This logic reminds me of the legend of Liuhe Ta Pagoda (above). Hongzhou's Qian Tang River is tidal, and at some times of year, huge "tidal bores" flood the surrounding area. In 970 AD, King Qian (2nd above) developed an interesting way of taming the river-- he assembled a party of 10,000 men and had them shoot arrows into the river. Once he decided the river demons were dead, he ordered the men to build dikes.

Friday, June 12, 2009

Porcine politics

How a country handles a pandemic apparently depends more on history, politics, and assumptions about life than on the physical properties of viruses. Thousands of Chinese died during the SARS epidemic of 2003, and this is fresh in everyone's mind. More importantly, the Chinese concepts of personal freedom and the legitimate role of the state are different from ours..

The United States never attempted to close its border with Mexico, even though it was clear that it was the source of swine flu. By contrast, China scans international passengers for fever at airports.
When an elevated temperature is detected, the person is quarantined, along with all passengers in adjacent rows. This happened to the mayor of New Orleans and his wife on a recent visit to China. Even Chinese epidemiologists say the gesture is futile, for people are contagious several days before symptoms appear and would thus slip through the border control.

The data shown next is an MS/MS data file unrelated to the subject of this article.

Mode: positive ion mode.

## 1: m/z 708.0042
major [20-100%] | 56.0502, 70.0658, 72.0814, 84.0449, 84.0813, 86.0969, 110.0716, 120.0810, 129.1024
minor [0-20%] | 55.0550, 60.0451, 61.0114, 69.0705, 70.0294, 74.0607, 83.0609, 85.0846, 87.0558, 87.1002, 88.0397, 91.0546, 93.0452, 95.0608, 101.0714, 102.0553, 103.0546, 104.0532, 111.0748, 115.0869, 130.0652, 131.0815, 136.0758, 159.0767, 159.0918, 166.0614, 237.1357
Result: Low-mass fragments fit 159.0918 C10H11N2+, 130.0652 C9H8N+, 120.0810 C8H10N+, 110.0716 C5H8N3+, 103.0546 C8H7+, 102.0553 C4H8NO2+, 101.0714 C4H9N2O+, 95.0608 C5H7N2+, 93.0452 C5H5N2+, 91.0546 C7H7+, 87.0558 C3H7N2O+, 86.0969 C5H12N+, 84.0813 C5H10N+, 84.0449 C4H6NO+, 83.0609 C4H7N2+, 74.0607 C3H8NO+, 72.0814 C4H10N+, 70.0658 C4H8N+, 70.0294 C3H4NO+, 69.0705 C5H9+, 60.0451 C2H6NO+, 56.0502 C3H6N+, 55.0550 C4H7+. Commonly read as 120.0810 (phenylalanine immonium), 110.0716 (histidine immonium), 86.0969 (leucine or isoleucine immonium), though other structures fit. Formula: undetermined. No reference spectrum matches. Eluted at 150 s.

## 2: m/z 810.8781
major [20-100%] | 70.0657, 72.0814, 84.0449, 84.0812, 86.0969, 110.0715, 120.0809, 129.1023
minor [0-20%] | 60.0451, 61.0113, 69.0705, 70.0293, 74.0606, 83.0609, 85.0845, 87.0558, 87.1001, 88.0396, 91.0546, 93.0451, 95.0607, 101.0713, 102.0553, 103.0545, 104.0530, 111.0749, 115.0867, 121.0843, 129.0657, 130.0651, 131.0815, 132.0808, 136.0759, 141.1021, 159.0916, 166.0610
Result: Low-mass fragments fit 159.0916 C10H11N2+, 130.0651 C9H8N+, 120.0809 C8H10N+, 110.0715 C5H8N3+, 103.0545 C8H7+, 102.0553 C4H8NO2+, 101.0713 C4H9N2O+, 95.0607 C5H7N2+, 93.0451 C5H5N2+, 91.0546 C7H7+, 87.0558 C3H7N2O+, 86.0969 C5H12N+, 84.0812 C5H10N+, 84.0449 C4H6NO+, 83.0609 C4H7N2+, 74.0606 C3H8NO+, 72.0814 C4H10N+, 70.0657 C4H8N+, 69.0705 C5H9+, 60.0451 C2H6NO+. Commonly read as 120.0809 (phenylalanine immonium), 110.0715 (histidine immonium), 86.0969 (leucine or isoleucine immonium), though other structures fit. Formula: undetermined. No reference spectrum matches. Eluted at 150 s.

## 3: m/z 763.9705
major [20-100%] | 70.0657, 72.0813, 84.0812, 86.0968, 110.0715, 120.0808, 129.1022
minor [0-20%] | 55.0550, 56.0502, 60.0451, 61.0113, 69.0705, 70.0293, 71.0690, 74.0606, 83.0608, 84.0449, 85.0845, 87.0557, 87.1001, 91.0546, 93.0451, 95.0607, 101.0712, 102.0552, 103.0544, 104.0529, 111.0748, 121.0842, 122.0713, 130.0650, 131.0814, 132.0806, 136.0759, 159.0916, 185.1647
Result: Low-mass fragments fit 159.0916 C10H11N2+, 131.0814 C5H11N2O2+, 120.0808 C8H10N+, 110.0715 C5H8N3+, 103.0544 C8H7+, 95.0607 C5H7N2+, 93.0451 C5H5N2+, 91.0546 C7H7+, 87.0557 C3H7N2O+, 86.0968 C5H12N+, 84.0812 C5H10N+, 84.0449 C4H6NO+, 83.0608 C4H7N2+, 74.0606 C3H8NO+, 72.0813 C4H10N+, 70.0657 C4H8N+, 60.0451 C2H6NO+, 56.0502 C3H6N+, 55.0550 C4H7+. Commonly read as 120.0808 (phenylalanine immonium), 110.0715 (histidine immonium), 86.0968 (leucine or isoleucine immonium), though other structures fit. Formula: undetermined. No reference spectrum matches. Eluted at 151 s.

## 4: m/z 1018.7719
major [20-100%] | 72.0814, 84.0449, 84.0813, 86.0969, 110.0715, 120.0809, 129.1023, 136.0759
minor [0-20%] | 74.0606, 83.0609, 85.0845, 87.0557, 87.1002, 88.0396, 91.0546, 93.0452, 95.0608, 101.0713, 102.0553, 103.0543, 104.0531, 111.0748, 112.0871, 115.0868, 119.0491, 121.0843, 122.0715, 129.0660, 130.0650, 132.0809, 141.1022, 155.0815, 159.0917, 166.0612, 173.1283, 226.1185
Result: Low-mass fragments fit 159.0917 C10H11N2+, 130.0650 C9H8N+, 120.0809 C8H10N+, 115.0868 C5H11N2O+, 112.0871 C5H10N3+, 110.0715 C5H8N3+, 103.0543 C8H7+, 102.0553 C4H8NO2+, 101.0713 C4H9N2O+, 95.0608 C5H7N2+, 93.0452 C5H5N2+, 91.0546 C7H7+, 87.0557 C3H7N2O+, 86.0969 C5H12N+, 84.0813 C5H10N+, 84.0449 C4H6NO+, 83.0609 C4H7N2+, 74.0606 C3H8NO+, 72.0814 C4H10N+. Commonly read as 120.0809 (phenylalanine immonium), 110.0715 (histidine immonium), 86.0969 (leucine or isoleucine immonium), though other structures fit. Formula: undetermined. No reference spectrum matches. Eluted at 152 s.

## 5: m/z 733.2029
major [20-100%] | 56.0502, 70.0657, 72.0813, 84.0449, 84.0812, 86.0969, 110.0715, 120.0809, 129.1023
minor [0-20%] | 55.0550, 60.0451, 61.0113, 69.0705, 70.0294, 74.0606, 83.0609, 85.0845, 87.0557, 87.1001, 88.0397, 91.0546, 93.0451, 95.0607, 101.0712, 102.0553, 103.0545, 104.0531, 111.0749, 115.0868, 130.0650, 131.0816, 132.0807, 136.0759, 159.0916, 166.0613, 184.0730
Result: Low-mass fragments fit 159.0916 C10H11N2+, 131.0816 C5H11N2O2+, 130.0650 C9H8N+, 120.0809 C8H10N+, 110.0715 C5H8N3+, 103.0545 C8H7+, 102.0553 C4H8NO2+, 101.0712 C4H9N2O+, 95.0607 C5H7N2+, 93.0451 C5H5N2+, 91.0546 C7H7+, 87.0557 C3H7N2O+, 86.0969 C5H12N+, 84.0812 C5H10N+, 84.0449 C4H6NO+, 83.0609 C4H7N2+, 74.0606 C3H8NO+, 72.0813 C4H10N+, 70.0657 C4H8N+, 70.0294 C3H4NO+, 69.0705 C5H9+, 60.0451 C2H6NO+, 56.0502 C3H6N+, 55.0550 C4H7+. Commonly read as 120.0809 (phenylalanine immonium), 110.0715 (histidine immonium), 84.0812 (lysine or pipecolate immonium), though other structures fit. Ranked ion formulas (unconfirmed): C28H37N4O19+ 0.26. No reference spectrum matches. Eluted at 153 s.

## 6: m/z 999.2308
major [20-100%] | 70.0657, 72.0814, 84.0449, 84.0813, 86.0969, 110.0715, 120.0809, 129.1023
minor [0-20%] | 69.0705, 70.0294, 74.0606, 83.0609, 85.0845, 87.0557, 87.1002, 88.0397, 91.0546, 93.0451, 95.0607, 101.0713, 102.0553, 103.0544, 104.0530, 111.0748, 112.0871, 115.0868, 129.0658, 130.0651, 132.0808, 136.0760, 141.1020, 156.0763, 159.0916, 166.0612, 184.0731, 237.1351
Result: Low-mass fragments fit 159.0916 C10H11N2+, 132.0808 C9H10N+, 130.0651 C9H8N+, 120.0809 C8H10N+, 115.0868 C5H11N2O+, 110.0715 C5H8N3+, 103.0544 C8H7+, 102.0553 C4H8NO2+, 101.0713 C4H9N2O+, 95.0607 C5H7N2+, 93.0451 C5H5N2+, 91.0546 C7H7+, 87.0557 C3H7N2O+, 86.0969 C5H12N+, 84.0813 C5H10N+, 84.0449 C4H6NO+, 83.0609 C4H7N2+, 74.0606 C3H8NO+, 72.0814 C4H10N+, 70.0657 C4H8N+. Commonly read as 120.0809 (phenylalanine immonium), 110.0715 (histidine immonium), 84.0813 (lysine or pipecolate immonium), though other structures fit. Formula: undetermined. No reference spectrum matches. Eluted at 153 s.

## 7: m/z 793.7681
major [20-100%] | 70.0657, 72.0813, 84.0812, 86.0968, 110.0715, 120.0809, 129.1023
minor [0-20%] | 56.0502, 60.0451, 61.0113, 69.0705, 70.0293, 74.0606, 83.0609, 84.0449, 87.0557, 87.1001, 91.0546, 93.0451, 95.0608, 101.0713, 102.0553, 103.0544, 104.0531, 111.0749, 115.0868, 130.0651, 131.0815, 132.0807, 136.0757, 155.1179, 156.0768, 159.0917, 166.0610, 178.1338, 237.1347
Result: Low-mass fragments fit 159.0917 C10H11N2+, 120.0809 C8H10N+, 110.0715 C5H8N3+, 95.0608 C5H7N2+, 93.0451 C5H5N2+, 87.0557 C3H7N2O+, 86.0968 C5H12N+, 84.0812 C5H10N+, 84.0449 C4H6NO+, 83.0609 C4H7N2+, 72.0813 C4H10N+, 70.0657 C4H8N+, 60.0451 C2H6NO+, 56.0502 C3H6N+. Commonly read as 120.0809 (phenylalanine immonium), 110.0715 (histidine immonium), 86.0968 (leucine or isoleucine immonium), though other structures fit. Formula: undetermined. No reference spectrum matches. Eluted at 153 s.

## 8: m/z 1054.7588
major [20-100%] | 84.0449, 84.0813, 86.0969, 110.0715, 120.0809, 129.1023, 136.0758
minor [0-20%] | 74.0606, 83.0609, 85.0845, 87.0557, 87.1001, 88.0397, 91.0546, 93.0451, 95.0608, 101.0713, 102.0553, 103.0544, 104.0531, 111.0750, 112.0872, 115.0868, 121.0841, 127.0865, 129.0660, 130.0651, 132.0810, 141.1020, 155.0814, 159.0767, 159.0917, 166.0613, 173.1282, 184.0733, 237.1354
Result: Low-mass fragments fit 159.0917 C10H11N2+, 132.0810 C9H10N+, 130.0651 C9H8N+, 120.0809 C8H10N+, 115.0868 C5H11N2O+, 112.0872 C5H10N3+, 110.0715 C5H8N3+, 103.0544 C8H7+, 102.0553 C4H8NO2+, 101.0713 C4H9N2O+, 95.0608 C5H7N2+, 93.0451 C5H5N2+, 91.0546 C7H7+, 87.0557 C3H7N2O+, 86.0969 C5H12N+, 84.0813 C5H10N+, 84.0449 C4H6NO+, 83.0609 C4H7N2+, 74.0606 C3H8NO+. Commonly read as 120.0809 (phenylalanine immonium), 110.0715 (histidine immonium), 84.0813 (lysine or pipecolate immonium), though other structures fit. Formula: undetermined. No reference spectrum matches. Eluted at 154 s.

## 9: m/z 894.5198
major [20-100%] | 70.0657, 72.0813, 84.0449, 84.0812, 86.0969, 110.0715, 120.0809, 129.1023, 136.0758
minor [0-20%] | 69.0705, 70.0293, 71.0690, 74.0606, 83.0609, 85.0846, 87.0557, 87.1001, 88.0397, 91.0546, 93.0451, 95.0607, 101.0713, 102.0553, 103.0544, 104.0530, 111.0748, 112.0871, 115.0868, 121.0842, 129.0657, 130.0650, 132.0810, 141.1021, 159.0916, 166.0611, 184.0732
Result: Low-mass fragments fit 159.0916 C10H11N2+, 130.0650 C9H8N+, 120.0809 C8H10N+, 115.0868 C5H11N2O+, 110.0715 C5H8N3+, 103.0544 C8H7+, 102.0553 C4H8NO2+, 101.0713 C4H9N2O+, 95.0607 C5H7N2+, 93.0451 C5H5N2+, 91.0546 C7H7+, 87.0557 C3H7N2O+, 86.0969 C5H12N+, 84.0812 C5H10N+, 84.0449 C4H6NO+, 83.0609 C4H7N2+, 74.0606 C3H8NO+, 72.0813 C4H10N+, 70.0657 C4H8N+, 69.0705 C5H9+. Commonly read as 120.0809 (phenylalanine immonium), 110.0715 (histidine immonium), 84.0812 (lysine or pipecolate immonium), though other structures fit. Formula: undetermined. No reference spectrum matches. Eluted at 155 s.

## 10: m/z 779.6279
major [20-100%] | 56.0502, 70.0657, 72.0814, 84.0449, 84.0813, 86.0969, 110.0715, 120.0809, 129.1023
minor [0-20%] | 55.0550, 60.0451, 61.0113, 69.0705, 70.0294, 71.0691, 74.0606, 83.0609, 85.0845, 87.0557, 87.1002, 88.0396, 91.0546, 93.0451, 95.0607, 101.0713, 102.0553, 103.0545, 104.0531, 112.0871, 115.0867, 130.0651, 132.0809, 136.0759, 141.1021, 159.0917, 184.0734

With the formal announcement by WHO that H1N1 is actually a pandemic, the controls both sensible and senseless will increase. This will affect international travel here and exchanges of all sorts.

All over China, even in very large cities like Hangzhou (population: 7 million), you see open air markets. It is essential to bargain in these places. Fengyi, or Felix (above) as he calls himself in America, was concerned that I would not know how.

I'm not entirely sure where I learned this fine art. I think from my Austrian Jewish grandmother. Her apartment was near Sutter Avenue in Brooklyn, where there were many peddlers and pushcarts years ago, and I vaguely remember her haggling.